I had my first anxiety attack the summer I graduated from college. I was still working at my summer job at a hospital giving electrocardiograms before starting my ‘real’ job in Manhattan.
That morning I decided to go for a run, something I loathe and always have, but at that point I firmly believed running was the only way to get skinny again after packing on the pounds senior year.
Afterwards I showered, ate breakfast, had some coffee and got ready for a work. And then all of the sudden I started to feel … funny.
My heart was racing. I couldn’t catch my breath. I felt lightheaded and tingly. And a feeling of dread worked its way through mind like a thundercloud rolling over a prairie. I panicked. Was I having a heart attack? Was I about to die? Oh my god, what’s happening to me!?
My dad passed away one hot, July evening four years prior. He wasn’t sick. He wasn’t old. He just died, suddenly, around 5 pm on Tuesday, July 17th 2001. Ever since then, I’ve had what I like to call My Girl Syndrome. You may know it by its common name: rampant hypochondria.
I can’t just have the flu, I must be dying. I can’t just have a headache, it’s definitely a brain tumor. I often feel there’s something very wrong with me when there clearly is not.
So there I was that hot summer day in blueberry scrubs about to hit the halls of the hospital with my cardiogram machine when this massive anxiety attack struck. I didn’t know what it was at the time. I just knew for sure I was tweaking out.
I made my brother drive me to work where I couldn’t keep it together any longer and told the other techs there was something wrong with my heart, or possibly my head. They hooked me up to a machine and it turned out I was right. I knew it. Death was coming.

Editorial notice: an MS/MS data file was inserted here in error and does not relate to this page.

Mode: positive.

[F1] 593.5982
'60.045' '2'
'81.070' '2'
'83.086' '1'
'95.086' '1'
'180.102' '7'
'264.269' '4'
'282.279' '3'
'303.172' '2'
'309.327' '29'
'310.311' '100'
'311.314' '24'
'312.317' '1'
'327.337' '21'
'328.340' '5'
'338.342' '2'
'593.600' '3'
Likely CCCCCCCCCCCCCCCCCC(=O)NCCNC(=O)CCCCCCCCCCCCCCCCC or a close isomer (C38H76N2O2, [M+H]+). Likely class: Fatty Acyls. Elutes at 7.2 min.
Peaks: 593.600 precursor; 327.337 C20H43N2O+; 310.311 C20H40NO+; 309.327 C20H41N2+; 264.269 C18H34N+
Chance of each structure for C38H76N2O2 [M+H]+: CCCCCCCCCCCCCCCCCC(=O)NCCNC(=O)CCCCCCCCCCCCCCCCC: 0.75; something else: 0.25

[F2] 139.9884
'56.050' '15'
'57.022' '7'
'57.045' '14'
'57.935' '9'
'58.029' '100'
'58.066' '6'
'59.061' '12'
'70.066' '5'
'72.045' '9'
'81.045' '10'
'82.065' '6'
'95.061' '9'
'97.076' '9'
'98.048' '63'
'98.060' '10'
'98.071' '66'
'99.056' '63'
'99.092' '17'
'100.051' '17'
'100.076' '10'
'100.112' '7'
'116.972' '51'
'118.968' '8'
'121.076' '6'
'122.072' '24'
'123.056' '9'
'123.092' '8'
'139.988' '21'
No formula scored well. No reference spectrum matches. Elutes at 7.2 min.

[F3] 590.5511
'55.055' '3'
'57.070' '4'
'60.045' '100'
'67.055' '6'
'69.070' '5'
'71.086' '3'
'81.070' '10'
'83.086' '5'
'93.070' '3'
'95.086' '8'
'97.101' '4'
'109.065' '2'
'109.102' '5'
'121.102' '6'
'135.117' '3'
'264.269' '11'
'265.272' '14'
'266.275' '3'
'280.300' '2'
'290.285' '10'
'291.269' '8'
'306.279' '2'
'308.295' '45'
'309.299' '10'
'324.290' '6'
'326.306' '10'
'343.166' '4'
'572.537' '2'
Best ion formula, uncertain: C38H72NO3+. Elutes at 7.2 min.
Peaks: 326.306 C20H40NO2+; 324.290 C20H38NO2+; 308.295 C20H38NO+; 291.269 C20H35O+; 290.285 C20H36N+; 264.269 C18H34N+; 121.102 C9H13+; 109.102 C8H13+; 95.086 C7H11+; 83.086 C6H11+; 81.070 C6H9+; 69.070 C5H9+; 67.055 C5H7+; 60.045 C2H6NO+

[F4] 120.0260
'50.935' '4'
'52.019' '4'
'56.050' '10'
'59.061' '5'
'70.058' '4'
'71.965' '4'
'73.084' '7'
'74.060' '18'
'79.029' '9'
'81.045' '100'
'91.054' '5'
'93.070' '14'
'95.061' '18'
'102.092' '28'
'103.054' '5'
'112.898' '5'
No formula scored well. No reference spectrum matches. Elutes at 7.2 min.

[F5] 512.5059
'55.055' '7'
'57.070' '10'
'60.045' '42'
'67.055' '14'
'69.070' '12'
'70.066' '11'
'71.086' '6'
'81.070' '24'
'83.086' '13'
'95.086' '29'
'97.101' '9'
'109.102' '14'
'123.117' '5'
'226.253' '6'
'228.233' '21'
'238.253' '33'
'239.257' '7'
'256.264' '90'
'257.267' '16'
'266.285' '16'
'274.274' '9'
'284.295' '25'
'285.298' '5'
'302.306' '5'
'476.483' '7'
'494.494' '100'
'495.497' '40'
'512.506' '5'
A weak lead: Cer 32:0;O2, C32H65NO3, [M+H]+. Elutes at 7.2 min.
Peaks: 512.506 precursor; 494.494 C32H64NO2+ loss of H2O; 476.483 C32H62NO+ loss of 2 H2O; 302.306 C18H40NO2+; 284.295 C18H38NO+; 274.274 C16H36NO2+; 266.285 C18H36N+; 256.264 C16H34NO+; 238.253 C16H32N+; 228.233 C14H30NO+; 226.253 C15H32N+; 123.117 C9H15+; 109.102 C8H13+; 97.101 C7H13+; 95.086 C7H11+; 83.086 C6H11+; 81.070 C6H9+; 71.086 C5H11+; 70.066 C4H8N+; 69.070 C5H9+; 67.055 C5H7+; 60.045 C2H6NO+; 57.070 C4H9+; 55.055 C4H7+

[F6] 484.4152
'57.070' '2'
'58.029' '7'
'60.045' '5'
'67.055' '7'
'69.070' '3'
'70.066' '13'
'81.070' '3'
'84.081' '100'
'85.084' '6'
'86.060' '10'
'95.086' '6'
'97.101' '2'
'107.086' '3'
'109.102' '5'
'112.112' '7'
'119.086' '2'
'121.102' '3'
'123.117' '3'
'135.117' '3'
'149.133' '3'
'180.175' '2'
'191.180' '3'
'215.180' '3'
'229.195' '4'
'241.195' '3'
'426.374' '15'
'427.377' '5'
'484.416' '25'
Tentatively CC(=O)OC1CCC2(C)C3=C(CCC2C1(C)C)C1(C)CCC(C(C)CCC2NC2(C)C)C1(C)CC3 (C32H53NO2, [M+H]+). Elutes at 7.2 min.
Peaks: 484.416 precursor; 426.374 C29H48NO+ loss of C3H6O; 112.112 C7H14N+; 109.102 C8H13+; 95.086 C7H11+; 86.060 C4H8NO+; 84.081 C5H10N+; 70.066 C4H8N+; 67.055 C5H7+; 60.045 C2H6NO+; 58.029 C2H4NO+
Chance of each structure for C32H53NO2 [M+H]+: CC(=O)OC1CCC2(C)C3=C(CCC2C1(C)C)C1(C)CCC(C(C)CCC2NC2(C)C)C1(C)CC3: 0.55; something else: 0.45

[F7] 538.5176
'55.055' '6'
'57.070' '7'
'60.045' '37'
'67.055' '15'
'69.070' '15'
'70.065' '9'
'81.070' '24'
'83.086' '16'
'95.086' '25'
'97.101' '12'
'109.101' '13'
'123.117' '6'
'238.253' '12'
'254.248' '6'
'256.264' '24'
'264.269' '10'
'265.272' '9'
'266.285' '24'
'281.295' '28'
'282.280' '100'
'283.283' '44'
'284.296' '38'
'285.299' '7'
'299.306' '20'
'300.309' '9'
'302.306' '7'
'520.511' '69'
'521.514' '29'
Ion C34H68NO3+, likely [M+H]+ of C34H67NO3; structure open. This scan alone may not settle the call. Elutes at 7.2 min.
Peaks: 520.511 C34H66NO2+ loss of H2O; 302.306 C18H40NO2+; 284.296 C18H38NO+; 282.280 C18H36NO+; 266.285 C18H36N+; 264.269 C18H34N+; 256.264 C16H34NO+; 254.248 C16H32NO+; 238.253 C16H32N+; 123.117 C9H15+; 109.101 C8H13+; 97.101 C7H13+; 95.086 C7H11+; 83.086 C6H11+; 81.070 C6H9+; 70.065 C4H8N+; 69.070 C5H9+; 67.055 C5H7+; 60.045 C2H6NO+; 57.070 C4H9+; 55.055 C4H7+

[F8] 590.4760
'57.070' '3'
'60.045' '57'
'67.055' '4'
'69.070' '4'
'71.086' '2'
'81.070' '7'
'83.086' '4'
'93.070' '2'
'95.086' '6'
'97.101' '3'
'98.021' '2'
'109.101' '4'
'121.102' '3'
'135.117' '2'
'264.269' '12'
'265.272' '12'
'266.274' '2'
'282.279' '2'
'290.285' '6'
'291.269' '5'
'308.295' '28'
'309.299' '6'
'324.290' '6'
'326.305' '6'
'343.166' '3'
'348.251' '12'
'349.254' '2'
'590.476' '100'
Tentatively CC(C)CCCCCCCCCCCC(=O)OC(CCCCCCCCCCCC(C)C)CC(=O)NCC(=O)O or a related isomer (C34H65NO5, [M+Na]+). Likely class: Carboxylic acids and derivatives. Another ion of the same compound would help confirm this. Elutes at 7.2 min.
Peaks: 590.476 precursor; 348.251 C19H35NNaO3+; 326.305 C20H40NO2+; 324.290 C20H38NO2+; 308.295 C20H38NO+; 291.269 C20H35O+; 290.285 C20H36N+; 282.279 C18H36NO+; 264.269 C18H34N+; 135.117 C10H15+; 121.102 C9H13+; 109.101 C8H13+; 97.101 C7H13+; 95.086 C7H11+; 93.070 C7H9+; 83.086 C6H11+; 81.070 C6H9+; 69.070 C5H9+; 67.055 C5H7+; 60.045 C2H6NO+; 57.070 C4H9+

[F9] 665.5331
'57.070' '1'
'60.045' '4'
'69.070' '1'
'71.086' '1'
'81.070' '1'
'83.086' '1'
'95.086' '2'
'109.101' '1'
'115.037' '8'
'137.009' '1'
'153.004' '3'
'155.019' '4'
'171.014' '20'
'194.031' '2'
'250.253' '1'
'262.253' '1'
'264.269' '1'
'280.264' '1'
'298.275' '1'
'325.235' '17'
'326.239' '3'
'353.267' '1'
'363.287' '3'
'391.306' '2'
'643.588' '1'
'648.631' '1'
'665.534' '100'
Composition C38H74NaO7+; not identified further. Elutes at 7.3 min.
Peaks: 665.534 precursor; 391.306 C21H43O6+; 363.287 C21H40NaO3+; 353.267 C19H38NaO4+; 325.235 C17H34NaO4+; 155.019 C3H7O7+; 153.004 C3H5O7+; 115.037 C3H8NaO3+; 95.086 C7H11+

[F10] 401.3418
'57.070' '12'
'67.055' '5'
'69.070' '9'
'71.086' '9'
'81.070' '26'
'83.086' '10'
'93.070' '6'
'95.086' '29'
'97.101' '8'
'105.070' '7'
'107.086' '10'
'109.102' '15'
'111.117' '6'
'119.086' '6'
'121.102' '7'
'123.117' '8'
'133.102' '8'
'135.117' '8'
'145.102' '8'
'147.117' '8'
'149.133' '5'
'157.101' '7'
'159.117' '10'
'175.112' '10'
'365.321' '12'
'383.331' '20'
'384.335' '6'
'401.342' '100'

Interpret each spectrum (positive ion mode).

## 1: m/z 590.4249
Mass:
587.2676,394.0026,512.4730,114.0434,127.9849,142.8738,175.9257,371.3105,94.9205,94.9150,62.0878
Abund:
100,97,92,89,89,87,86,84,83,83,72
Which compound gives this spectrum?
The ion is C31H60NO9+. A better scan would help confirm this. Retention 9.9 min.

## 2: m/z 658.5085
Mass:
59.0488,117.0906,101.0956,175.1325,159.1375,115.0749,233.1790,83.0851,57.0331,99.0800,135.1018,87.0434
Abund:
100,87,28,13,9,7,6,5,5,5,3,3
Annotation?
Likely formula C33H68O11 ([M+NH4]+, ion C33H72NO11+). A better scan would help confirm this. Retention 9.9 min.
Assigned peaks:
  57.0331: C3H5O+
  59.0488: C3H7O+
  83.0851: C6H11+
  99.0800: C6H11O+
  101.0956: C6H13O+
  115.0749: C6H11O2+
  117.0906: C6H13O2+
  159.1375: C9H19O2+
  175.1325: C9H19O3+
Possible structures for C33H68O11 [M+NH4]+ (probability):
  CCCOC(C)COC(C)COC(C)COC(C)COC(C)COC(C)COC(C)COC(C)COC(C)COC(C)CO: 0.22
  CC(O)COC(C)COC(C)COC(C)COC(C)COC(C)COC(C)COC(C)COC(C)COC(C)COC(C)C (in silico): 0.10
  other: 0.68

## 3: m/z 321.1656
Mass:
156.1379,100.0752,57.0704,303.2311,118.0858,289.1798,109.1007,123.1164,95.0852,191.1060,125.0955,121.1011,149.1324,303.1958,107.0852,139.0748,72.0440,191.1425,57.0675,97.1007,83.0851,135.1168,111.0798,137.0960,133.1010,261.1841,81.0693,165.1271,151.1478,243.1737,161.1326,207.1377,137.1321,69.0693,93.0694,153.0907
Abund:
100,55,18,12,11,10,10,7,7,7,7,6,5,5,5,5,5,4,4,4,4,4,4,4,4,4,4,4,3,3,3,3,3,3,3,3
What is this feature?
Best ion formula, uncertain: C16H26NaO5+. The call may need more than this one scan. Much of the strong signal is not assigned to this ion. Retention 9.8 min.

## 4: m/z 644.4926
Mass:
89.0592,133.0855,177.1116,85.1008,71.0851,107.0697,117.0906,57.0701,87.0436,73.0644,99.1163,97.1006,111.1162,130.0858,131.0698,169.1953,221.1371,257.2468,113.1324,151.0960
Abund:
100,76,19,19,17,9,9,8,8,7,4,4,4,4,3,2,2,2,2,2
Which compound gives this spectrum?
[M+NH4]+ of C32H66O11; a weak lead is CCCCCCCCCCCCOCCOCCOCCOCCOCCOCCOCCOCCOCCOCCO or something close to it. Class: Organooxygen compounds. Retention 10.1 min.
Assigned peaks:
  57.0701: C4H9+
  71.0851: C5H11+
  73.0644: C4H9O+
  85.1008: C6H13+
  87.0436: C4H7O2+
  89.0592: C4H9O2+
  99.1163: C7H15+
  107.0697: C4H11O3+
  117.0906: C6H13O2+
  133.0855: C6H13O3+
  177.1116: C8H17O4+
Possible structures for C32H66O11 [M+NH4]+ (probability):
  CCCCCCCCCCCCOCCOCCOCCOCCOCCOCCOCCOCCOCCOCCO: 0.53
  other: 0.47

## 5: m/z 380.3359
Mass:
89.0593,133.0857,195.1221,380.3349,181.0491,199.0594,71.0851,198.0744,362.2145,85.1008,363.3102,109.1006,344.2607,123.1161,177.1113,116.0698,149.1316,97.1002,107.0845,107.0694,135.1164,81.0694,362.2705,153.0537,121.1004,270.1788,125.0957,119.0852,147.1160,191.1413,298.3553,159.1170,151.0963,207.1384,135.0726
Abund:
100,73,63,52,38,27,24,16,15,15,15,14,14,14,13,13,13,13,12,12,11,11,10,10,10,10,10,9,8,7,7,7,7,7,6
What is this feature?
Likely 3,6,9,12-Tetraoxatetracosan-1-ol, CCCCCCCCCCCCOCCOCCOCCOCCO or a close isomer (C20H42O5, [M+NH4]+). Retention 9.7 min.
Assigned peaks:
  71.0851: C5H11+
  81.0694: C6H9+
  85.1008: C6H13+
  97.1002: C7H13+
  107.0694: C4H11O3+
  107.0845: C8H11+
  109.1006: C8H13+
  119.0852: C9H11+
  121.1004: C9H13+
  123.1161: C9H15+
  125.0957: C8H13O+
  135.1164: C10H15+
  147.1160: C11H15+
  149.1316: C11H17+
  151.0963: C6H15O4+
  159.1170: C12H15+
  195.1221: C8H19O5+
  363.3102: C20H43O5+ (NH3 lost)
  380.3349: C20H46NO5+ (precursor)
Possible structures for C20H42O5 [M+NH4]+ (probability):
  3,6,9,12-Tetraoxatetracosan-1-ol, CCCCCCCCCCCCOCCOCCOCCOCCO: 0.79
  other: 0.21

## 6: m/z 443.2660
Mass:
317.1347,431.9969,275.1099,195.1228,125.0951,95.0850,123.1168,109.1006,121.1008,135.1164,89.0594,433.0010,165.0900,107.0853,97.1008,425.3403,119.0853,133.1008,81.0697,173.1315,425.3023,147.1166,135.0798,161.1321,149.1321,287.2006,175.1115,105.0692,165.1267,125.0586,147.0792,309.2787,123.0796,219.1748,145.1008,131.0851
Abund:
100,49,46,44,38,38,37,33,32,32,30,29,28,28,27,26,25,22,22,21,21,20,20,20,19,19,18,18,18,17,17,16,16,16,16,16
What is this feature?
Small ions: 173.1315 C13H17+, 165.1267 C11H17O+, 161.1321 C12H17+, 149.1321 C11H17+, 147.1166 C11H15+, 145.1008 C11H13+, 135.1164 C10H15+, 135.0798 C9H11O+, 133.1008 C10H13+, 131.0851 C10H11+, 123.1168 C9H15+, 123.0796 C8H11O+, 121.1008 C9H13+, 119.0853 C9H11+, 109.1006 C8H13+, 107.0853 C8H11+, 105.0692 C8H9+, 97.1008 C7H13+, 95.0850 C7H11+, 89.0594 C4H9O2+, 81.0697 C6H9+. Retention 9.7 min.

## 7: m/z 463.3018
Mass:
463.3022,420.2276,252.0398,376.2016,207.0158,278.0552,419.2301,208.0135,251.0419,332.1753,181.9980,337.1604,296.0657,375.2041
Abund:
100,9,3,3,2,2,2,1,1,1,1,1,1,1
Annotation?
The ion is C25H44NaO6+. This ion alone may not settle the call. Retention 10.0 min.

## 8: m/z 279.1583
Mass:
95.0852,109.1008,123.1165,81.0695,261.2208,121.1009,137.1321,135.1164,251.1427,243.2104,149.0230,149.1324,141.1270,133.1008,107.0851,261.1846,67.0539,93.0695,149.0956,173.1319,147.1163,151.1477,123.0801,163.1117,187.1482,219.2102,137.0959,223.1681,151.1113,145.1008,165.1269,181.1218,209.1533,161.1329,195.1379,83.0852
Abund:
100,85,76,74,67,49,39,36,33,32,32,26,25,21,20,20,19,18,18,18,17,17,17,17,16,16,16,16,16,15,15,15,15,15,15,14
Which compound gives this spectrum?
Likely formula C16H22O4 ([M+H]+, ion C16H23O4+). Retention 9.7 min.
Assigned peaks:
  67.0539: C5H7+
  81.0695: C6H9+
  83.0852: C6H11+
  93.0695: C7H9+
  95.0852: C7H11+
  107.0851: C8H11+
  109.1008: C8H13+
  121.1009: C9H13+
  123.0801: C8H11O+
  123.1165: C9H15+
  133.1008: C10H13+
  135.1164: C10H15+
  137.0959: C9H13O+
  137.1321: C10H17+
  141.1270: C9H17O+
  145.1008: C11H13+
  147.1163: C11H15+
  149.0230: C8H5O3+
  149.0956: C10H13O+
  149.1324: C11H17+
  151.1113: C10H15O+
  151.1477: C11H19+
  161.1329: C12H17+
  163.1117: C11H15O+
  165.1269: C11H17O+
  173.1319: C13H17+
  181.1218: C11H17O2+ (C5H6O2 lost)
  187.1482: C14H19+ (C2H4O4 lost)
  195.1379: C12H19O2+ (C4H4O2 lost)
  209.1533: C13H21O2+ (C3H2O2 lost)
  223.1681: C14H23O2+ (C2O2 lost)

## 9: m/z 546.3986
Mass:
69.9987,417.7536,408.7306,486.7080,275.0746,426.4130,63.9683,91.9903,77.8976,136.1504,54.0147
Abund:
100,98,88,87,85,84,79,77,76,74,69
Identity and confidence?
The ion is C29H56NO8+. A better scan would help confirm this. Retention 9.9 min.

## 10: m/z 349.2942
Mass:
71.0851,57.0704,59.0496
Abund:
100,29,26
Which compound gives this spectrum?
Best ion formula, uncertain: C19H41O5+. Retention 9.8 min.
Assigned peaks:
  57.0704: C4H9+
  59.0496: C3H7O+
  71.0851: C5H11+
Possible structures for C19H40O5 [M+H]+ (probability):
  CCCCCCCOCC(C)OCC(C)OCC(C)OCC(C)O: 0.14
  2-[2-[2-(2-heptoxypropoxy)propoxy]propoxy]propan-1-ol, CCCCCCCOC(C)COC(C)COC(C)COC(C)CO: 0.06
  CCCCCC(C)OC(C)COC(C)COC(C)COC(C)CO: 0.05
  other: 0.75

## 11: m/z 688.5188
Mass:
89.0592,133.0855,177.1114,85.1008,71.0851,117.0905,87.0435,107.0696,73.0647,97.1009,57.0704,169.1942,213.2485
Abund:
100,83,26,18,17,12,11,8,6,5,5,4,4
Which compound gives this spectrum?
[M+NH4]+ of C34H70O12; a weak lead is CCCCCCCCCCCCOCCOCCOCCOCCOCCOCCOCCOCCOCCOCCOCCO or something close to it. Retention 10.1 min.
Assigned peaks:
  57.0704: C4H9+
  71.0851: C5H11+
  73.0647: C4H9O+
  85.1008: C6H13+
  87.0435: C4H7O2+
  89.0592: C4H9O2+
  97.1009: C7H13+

My heart was racing too fast for just sitting around. So they called in a nurse, who brought me into a room and made me sip water and lay down and kept taking my heart rate. They had an E.R. doc drop by to check on me. He said I was probably just dehydrated and made me drink more water and eat pretzels until my heart rate came down and I could go home again. He said if it got worse, he would admit me and give me a beta-blocker (a drug that makes your heart slow down). On his way out though, he turned around and said, “Maybe it’s just anxiety, have you been thinking about your dad?”
Anxiety? What’s that?
From then on, I’d have one of these episodes sporadically. My heart would race. I would feel light headed. My palms would sweat. My mouth would water. It felt like my throat might close (though it never actually did). And the dread would come.
The dread was the worst part.
This happened more frequently and with greater intensity as I started working in New York and living on my own. I started to change my behavior to avoid triggering the attacks, often inconveniencing myself and others and just generally being a weird asshat about it. I always had water and pretzels in my purse, like a total psycho.
But then I couldn’t get on a bus or a train or the subway for a while there, and that became a problem. You have to do that stuff in order to function in New York City, unless you have a driver or something. But with my 35k a year starting salary, that wasn’t exactly an option.
That’s when I realized I needed help.